Laughter really is the best medicine. Look at the healing work of Dr. Patch Adams and his Gesundheit! Institute (www.patchadams.org ) as just one example. You can encourage mentors, tutors, and other one-to-one volunteers to incorporate fun into their “work” with clients. Read a funny book together and watch the student enjoy the learning more (let the teachers do the boring stuff!). Rent a silly movie to watch with that homebound senior or lonely child – bet it’s a lot easier to bond during time spent together giggling. Now think of how much easier it would be to recruit volunteers to spend a few hours smiling.



He deserves Paradise who makes his companions laugh . – The Koran


Laughter is the closest distance between two people . -- Victor Borge

At the National Conference on Volunteering and Community Service last month, we once again heard a line of speakers extolling the role of volunteers in dealing with “serious social problems.” For years this has made me uncomfortable for various reasons. Serious social problems (which I impertinently refer to as “SSPs”) are in the eye of the beholder, as are different ways of tackling such problems. Who am I to tell my fellow citizen that serving the hungry is of greater good than making sure the library stays open? Or that visiting a prison has more significance than ushering for the orchestra? Must we sanctify community involvement and perpetuate the stale concept of “charity” (we who have so much to give to those who have so little)?


What our communities need is elbow grease – group effort towards the common good, rallying together, finding like minded people and working shoulder to shoulder. Having fun while putting forth this effort is the reward along the way to the goal. So is making new friends, feeling satisfaction, improved physical health, and all the other perks of volunteering. We ought to revel in it. Volunteer speed matching? Bring it on!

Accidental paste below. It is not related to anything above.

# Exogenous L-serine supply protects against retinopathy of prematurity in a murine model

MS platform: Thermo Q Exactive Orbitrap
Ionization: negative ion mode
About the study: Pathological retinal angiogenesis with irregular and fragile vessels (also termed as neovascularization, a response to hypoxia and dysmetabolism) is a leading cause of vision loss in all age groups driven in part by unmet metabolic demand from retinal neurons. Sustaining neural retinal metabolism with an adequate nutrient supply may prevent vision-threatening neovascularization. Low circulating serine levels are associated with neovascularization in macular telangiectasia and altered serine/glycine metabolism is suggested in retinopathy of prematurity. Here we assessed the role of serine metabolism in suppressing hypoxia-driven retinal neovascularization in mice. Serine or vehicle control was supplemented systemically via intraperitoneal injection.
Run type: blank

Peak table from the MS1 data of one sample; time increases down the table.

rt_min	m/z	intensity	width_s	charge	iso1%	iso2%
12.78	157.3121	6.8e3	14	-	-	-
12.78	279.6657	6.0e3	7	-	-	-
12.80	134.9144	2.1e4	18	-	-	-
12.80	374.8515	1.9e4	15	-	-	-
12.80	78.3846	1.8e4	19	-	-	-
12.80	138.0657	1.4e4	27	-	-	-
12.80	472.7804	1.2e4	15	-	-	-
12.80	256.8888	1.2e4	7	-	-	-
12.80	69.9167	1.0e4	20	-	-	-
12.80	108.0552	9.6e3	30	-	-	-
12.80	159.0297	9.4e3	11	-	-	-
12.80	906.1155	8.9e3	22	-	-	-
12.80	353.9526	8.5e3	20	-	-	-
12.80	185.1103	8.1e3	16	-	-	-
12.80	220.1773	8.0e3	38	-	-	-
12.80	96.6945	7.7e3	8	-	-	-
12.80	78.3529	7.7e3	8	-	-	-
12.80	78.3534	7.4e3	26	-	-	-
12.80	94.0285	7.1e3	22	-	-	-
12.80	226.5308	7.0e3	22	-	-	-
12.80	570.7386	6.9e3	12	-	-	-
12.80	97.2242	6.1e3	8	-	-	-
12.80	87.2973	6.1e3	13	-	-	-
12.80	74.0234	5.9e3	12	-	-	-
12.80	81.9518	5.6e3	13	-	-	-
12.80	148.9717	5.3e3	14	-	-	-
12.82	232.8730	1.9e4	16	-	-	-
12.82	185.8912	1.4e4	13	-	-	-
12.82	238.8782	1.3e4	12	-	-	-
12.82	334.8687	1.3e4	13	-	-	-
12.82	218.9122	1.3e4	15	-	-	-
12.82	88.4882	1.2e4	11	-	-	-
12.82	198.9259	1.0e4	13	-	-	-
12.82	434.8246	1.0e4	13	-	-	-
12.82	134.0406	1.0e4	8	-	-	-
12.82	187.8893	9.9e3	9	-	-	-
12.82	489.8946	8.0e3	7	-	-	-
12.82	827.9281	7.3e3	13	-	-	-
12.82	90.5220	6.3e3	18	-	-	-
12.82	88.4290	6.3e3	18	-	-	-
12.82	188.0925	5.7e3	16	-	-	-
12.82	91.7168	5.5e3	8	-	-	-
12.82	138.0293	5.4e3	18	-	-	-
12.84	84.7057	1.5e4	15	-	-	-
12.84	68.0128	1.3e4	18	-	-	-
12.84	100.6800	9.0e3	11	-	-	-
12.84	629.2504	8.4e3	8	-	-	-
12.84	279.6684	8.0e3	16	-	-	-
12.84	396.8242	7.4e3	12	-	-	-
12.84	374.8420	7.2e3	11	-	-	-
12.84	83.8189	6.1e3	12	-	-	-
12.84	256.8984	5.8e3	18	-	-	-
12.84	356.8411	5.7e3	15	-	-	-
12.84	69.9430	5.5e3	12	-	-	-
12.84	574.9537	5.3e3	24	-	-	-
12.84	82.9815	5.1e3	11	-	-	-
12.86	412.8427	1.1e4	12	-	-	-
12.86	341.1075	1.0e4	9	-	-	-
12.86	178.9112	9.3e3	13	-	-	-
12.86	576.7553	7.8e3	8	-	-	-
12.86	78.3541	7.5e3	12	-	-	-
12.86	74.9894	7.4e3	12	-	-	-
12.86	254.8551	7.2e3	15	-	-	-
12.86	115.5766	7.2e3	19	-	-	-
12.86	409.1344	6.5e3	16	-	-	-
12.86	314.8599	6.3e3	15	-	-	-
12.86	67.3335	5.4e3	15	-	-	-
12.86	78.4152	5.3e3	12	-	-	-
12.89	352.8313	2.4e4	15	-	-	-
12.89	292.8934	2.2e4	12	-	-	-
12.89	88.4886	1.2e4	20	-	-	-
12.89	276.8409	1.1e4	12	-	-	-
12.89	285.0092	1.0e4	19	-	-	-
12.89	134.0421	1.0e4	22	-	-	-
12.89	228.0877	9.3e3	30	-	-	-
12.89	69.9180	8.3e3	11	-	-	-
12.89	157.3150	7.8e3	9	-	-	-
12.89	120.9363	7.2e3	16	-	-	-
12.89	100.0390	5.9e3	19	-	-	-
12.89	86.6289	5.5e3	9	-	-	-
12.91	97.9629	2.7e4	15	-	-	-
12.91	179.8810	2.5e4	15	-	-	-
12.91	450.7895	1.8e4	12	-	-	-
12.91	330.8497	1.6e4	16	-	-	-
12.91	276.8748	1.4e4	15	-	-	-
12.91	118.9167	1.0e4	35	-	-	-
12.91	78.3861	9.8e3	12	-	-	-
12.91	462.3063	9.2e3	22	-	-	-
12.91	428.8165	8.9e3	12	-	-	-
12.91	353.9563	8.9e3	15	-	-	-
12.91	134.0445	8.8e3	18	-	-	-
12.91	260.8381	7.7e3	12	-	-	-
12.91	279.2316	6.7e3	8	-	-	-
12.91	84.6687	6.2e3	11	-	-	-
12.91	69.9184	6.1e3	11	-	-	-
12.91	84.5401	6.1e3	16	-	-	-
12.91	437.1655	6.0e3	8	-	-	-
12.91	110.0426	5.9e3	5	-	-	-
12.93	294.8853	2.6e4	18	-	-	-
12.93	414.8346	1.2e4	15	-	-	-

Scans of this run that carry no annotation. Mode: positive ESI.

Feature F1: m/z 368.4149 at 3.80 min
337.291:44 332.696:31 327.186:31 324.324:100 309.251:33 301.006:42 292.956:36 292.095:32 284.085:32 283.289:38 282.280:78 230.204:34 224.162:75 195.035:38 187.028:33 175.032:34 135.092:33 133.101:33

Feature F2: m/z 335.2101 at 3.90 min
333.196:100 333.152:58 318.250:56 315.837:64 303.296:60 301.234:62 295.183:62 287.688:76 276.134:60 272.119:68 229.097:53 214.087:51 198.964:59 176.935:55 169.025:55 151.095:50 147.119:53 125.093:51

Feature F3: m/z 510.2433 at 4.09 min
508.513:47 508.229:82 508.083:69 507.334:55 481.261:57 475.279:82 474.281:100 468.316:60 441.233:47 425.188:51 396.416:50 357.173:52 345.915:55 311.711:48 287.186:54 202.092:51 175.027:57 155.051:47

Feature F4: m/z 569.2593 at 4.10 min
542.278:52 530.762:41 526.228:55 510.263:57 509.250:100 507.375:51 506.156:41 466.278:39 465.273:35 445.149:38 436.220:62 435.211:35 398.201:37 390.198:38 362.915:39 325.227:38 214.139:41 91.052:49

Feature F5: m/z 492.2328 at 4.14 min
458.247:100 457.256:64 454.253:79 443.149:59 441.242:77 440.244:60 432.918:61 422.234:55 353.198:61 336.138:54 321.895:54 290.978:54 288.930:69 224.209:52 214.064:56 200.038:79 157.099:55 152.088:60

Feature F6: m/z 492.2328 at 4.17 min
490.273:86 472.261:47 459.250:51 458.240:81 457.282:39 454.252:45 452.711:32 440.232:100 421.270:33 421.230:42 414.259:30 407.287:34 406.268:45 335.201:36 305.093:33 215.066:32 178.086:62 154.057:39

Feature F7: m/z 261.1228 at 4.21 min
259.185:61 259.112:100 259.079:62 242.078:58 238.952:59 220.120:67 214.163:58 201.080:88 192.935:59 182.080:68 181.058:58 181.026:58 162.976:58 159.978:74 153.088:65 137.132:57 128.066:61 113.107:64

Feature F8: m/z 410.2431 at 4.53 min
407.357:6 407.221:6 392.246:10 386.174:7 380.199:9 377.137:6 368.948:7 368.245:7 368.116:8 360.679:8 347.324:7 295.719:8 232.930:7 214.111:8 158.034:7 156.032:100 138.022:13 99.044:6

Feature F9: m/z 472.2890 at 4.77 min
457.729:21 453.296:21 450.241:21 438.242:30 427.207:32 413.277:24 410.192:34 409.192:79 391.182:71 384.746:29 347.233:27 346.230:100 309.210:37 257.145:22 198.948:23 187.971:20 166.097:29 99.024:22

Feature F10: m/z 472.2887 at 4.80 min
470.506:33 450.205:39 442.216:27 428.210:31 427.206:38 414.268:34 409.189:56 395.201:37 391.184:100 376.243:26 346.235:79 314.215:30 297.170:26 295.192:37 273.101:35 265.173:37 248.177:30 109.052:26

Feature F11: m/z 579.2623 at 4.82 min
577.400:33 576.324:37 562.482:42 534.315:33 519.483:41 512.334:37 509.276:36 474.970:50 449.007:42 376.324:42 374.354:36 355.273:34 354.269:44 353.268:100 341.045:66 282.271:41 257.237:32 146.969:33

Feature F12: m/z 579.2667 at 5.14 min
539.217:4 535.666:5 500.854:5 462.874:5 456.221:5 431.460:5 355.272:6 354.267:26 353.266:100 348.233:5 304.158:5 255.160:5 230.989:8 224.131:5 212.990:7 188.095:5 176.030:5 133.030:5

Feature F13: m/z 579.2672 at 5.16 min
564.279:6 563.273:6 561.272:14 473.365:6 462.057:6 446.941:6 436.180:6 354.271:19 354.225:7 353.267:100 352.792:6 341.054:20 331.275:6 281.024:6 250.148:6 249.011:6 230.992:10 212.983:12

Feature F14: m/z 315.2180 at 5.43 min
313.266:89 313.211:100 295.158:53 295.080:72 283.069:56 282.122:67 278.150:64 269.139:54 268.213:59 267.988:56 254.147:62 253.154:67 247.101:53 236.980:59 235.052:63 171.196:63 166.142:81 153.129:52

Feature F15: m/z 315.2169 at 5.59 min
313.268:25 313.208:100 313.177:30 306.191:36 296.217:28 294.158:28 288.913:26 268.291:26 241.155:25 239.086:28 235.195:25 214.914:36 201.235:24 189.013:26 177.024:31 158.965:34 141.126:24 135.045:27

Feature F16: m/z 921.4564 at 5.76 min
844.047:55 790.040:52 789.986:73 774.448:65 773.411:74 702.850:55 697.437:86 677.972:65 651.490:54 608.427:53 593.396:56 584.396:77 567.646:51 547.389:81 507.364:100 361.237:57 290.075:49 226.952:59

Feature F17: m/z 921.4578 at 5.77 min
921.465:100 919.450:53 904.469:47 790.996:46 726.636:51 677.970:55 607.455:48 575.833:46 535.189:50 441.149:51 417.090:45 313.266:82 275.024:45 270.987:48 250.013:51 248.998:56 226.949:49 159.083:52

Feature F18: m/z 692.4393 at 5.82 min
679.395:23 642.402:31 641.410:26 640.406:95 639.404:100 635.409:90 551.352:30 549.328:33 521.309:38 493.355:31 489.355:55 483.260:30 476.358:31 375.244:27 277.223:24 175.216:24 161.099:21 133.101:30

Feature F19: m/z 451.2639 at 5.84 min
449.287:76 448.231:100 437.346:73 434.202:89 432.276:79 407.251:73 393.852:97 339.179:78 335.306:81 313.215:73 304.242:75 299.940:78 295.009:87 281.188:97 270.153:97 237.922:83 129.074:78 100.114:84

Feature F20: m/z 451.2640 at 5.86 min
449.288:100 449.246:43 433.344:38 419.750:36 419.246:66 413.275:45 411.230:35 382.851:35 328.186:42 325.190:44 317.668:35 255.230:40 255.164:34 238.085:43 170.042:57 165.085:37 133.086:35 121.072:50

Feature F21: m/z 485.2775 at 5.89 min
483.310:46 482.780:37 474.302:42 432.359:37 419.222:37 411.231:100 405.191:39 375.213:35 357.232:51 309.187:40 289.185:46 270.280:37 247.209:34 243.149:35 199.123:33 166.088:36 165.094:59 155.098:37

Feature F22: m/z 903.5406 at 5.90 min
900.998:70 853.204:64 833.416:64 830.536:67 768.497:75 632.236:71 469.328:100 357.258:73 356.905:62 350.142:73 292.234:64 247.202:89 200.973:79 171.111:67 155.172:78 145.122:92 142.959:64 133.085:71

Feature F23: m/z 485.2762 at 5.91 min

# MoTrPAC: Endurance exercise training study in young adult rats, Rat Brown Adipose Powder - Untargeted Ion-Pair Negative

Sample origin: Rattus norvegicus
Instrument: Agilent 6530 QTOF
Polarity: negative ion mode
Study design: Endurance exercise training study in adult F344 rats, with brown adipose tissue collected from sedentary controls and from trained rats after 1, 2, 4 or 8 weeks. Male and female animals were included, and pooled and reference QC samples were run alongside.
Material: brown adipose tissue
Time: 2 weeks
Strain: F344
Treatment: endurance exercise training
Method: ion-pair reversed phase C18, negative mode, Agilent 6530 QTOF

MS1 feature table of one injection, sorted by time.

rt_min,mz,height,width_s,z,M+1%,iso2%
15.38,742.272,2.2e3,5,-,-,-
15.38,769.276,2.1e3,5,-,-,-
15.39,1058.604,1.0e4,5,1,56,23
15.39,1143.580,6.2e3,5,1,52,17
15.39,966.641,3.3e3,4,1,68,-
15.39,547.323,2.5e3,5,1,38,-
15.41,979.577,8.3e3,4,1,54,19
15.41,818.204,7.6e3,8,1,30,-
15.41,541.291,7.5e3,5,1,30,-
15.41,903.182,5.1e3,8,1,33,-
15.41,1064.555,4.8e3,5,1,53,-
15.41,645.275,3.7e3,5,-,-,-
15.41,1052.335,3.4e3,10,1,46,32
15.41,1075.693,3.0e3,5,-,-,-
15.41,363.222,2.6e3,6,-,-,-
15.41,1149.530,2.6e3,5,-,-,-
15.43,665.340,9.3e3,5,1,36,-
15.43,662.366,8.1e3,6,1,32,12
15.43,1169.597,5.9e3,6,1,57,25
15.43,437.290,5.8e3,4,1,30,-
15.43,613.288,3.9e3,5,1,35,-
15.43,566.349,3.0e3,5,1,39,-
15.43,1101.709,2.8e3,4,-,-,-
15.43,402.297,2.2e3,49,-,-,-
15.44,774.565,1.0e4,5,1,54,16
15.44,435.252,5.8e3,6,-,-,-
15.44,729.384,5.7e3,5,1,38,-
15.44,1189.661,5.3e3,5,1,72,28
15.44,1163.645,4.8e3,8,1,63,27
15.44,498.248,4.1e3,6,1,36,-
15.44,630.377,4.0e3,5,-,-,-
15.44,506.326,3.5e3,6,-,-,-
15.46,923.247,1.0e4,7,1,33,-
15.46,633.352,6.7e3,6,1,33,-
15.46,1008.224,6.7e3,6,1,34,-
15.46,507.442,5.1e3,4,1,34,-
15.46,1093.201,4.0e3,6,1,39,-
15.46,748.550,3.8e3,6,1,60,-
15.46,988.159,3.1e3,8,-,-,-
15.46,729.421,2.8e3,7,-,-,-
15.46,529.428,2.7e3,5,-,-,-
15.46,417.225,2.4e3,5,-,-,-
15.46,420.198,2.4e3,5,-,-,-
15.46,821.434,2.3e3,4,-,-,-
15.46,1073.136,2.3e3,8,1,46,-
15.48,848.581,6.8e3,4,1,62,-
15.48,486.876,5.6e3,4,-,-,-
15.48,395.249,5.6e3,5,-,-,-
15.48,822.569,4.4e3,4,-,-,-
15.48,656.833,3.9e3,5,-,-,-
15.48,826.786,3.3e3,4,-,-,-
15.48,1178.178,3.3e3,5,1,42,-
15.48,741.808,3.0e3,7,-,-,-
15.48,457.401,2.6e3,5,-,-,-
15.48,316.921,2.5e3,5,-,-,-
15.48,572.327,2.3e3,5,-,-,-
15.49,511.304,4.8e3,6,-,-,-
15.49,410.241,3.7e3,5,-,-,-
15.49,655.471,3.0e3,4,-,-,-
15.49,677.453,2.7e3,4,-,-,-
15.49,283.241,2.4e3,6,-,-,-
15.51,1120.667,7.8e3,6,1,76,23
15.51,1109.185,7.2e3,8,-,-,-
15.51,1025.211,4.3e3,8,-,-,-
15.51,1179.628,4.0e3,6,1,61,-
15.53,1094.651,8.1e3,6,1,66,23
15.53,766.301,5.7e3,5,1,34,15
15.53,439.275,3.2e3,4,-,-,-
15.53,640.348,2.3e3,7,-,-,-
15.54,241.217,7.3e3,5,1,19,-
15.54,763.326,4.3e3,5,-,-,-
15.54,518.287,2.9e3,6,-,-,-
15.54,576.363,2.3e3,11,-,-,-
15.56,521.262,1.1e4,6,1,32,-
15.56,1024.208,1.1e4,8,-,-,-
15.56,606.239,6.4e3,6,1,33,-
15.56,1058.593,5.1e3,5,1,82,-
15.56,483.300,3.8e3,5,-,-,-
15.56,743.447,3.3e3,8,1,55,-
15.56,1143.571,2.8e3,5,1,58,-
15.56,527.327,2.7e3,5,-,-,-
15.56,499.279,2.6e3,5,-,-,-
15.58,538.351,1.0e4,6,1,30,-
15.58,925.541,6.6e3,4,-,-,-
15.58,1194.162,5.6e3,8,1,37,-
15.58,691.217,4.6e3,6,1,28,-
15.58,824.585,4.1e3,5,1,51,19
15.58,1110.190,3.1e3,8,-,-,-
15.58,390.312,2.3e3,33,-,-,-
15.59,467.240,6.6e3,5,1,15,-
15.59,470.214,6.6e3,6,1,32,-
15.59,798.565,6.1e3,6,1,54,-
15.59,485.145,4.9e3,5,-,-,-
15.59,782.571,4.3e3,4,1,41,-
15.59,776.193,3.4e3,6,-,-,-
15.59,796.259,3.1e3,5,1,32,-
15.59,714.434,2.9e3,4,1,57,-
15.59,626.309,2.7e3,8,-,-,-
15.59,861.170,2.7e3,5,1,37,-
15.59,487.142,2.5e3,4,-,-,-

To love what you do and feel that it matters – how could anything be more fun? -- Katharine Graham

Responses from Readers

Submitted on 15 December 2005 by Carl Bromley, Local4All.com

President, Kittanning, PA USA


Hooooooeeeey! I can imagine our local nonprofit leaders running me out of town if I tried to make it more fun. But then, I think the volunteers would track me down and bring me back just for the fun of it! ;-)


Submitted on 24 October 2005 by Jim Woods, Dublin City South Volunteer Centre, Manager, Dublin Ireland

Some time ago I gave a presentation to television executives on the benefits of releasing their staff for employer supported volunteering. At the end of it I asked these people in their starched collars and pin striped suits why do people volunteer. Of course all the usual good citizen, giving back to society suggestions came up. What a look of amazement on their faces when I actually suggest that it might be "FUN" for the volunteers!!


Submitted on 10 October 2005 by Lori Tsuruda, People Making a Difference® (PMD), Founder & Executive Director, Boston/MA USA

If you compare volunteer recruitment to dating, then charities have been leading with their needs, only attracting a fraction of the population, versus leading with their benefits/fun. Since online databases enable people to search countless listings of needs and causes near them, I feel that existing databases serve people who seek unpaid work on issues of which they are already aware and care.


I support matching volunteers based on their passions, personalities, and skills. In this way, volunteers can enjoy the activities themselves, as well as contributing to the fulfillment of nonprofit missions. For example, if someone loves the outdoors, then s/he might like to blend being outdoors with a volunteer role that offers an opportunity for mutual benefit, like monitoring a special place for incursions of invasive species. If someone loves to cook, then s/he might like to become ServSafe® certified like people in the restaurant industry and find nonprofits that seek meals prepared for their clients. If someone likes arts and crafts, then s/he might enjoy helping clients with them. Furthermore, some people enjoy leading or belonging to social, professional, faith, etc. groups that can have beneficial impacts such as organizing and hosting specific drives for in-kind donations.


Submitted on 5 October 2005 anonymously